2013 June 08 Saturday
Mutual Fund Management Industry: Parasites

Half Sigma has made it a point to distinguish between value creation and value transference activities. He's correct to draw this distinction because some really large scale value transference activities are going on. Money managers transfer value from you to them and give nothing in return.

By 1960, though, the mutual fund business was booming, and selling investors on high-cost, high-risk products called "performance funds." Within a few years, researchers armed with more statistical skills (and these new things called computers) were examining the industry's performance and finding it wanting. "[W]e find no evidence to support the belief that mutual fund managers can outguess the market," Jack Treynor and Kay Mazuy of the consulting firm Arthur D. Little reported in the July-August 1966 HBR (sadly, we don't have the article online). Multiple academic studies soon backed up that conclusion.

They've continued to back it up ever since.

The investment industry is a giant extraction industry.

To many observers, the investment industry of today is like a giant extraction machine. The incredible growth in the industry during the last forty years has resulted in a billionaire’s club made up of the owners of asset management firms, hedge funds, pension consulting organizations, and the like — and tens of thousands of others in the business have gotten plenty rich from the mother load of fees.

You are better off investing in low fee passive index funds.

Share |      By Randall Parker at 2013 June 08 02:05 PM 


Comments
Days of Broken Arrows said at June 10, 2013 10:01 AM:

Glad to see a blog post like this. It bewilders me that the Internet has eradicated all sorts of jobs, except for those in the financial industry -- despite the ease with which anyone could use an online stock trading service.

The industry makes things out to be more complicated than they are so they can scare civilians into using their services. And what are their services? Well, they charge commission per trade. So if they make you money, they make money. And if they lose you money, they also make money. Does this sound like a system anyone with half a brain should be buying into?

Most Americans do buy into it, though, because basic finance isn't taught in school nor do colleges require it as a core course. This is deliberate. The elites want workers just smart enough to get by, but not smart enough to know how to work the system, so they make finance out to be like it's a mystery only a few can solve.

This is not 1985. You can DIY. Yahoo and Google both have finance pages where you can research stocks down to the last morsel of info. They even link recent articles about each stock. Then there are financial blogs like Seeking Alpha. And most of us have a family member or two who is willing to offer advice. If you're just looking to invest for dividends and/or growth, odds are you're smart enough to handle it on your own.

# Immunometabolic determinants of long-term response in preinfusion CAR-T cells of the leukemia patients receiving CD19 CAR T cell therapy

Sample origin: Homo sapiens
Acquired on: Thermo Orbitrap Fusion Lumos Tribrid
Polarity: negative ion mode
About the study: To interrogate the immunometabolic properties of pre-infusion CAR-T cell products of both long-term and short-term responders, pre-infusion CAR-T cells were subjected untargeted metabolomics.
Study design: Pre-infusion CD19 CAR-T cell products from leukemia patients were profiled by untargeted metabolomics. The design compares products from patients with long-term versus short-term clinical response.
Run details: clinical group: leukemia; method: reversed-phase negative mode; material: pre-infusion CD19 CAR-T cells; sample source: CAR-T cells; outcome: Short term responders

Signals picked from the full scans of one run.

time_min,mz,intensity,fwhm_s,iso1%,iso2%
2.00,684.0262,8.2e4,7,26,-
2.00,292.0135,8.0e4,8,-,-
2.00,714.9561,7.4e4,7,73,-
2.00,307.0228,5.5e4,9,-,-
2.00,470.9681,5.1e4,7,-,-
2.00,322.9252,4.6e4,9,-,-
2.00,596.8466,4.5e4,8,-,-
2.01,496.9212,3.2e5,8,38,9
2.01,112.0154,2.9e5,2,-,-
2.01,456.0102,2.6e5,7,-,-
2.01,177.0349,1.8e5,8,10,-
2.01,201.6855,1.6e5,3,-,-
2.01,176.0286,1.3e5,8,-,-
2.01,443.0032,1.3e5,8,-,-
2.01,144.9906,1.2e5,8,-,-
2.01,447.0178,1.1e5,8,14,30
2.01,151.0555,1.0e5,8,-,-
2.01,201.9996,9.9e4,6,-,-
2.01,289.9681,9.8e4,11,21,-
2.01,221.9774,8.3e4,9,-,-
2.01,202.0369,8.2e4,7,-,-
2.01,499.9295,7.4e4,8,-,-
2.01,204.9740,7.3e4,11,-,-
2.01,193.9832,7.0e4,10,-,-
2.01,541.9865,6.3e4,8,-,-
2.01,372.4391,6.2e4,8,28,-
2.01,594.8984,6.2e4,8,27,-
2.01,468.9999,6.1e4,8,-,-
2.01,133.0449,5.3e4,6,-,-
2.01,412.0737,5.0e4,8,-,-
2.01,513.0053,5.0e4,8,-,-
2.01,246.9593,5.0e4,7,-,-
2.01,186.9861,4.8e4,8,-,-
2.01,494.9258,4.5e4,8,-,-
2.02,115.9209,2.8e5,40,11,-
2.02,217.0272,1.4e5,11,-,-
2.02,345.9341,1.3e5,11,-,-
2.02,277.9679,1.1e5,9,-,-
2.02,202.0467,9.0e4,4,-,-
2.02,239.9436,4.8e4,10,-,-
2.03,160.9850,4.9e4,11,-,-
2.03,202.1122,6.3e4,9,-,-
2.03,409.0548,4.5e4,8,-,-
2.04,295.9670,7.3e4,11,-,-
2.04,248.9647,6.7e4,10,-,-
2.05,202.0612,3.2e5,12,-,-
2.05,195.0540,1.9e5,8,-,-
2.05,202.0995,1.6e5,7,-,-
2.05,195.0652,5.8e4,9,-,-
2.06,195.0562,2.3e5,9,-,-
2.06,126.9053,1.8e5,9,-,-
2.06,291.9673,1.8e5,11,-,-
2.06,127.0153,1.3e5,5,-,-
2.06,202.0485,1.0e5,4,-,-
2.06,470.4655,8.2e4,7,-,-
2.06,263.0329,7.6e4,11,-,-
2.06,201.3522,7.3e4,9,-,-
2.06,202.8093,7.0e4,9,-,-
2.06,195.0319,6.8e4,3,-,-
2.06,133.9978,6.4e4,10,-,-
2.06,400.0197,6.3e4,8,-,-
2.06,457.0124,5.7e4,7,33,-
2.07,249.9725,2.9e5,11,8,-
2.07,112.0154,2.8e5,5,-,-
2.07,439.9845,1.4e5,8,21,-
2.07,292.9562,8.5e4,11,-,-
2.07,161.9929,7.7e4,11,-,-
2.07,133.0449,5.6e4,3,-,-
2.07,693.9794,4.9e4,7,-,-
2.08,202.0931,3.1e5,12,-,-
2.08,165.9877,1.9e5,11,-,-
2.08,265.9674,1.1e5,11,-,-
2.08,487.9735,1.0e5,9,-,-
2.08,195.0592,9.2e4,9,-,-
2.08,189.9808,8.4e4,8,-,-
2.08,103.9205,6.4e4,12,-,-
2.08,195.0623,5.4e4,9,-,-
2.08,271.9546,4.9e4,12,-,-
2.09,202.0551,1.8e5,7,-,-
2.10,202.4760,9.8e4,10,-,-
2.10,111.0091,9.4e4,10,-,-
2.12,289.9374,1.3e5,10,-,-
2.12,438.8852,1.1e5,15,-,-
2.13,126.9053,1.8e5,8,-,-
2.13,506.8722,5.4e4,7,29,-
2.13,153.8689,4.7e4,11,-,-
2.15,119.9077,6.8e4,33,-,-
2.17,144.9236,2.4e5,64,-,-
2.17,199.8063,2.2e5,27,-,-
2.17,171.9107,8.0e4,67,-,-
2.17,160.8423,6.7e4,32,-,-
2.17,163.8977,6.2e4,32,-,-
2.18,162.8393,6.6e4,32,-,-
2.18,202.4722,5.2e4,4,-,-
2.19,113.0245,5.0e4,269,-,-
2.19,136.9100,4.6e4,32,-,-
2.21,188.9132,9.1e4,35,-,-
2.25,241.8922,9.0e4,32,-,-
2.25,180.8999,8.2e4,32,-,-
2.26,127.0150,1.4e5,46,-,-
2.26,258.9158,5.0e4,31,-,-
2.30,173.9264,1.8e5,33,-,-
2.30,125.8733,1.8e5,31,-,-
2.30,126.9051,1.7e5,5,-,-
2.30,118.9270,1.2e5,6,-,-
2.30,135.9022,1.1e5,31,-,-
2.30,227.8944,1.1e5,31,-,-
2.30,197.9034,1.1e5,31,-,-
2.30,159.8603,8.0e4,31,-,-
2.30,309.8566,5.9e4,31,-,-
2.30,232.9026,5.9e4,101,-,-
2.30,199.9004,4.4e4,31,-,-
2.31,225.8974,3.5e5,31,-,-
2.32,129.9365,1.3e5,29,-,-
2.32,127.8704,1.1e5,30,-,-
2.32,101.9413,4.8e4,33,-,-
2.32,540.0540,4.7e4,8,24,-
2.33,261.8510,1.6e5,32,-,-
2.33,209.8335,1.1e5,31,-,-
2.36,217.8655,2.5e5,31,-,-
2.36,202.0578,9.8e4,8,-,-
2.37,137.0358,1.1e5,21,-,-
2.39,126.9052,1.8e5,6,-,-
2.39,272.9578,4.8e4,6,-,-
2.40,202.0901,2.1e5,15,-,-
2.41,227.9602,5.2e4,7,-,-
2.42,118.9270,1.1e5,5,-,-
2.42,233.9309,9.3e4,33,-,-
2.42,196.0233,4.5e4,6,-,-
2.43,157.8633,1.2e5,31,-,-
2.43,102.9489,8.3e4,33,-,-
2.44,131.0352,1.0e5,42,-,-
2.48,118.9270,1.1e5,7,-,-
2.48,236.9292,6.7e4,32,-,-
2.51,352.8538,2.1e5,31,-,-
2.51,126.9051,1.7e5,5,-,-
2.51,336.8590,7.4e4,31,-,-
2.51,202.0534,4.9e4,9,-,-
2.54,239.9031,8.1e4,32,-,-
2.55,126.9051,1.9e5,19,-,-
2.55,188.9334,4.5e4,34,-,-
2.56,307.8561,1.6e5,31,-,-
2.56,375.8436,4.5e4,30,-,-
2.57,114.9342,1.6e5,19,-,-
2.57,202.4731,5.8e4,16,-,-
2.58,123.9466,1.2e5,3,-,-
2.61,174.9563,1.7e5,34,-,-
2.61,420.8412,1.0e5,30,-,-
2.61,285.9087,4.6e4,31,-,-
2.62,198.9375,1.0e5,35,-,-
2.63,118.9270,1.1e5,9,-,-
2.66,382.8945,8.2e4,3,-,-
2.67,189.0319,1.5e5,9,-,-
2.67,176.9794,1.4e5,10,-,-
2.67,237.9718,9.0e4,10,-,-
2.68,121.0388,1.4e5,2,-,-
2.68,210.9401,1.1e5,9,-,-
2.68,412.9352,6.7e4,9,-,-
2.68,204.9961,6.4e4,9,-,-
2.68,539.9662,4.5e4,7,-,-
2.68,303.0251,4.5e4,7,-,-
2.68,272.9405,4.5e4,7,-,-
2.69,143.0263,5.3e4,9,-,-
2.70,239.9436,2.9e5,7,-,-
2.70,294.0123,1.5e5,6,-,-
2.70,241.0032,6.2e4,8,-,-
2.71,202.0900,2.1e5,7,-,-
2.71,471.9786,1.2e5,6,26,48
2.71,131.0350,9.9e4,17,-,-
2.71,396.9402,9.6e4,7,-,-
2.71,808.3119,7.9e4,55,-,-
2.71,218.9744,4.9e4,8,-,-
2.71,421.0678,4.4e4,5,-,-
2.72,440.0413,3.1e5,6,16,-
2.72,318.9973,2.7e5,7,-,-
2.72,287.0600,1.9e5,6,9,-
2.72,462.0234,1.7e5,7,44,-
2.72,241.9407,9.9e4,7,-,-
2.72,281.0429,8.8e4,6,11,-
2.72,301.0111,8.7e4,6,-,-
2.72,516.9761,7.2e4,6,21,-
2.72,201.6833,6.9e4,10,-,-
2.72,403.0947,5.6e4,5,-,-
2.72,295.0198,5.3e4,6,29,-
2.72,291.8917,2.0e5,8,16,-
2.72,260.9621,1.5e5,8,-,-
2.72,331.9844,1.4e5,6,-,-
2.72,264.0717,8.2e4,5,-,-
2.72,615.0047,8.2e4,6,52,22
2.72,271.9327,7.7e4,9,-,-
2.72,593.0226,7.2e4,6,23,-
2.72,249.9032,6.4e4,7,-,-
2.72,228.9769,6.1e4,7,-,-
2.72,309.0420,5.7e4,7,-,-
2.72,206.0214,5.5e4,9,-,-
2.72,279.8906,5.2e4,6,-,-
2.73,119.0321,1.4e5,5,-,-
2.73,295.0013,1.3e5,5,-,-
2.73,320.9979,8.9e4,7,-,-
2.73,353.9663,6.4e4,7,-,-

Days of Broken Arrows said at June 10, 2013 10:08 AM:

Glad to see a blog post like this. It bewilders me that the Internet has eradicated all sorts of jobs, except for those in the financial industry -- despite the ease with which anyone could use an online stock trading service.

The industry makes things out to be more complicated than they are so they can scare civilians into using their services. And what are their services? Well, they charge commission per trade. So if they make you money, they make money. And if they lose you money, they also make money. Does this sound like a system anyone with half a brain should be buying into?

Most Americans do buy into it, though, because basic finance isn't taught in school nor do colleges require it as a core course. This is deliberate. The elites want workers just smart enough to get by, but not smart enough to know how to work the system, so they make finance out to be like it's a mystery only a few can solve.

This is not 1985. You can DIY. Yahoo and Google both have finance pages where you can research stocks down to the last morsel of info. They even link recent articles about each stock. Then there are financial blogs like Seeking Alpha. And most of us have a family member or two who is willing to offer advice. If you're just looking to invest for dividends and/or growth, odds are you're smart enough to handle it on your own.

Financial Advisor said at June 10, 2013 10:29 AM:

I'm a Certified Financial Planner. It's literally been more than 50 years since finance academics statistically proved that mutual fund managers don't add value. By the early 90s, French and Fama's Three-Factor model explained 90+% of mutual fund returns and showed no "alpha," i.e. manager skill. It's ridiculous that Wall Street still gets away with this fantasy. On the other hand, most people want to believe the fantasy, so many it's not so crazy.

Do yourself a favor, read a book or two about investing from either William Bernstein or Larry Swedroe. They do a nice job of explaining the basics of what real investing is all about. Putting together a low-cost, well diversified portfolio isn't difficult. Sticking to the plan, however, is incredibly hard - if you don't understand why the portfolio works. That's why you need to read a few books, so you can understand the "why."

James Bowery said at June 10, 2013 12:20 PM:

"And now the two forces, Industry and Finance, are in a struggle to see whether Finance is again to become the master, or creative Industry." -- The Antisemite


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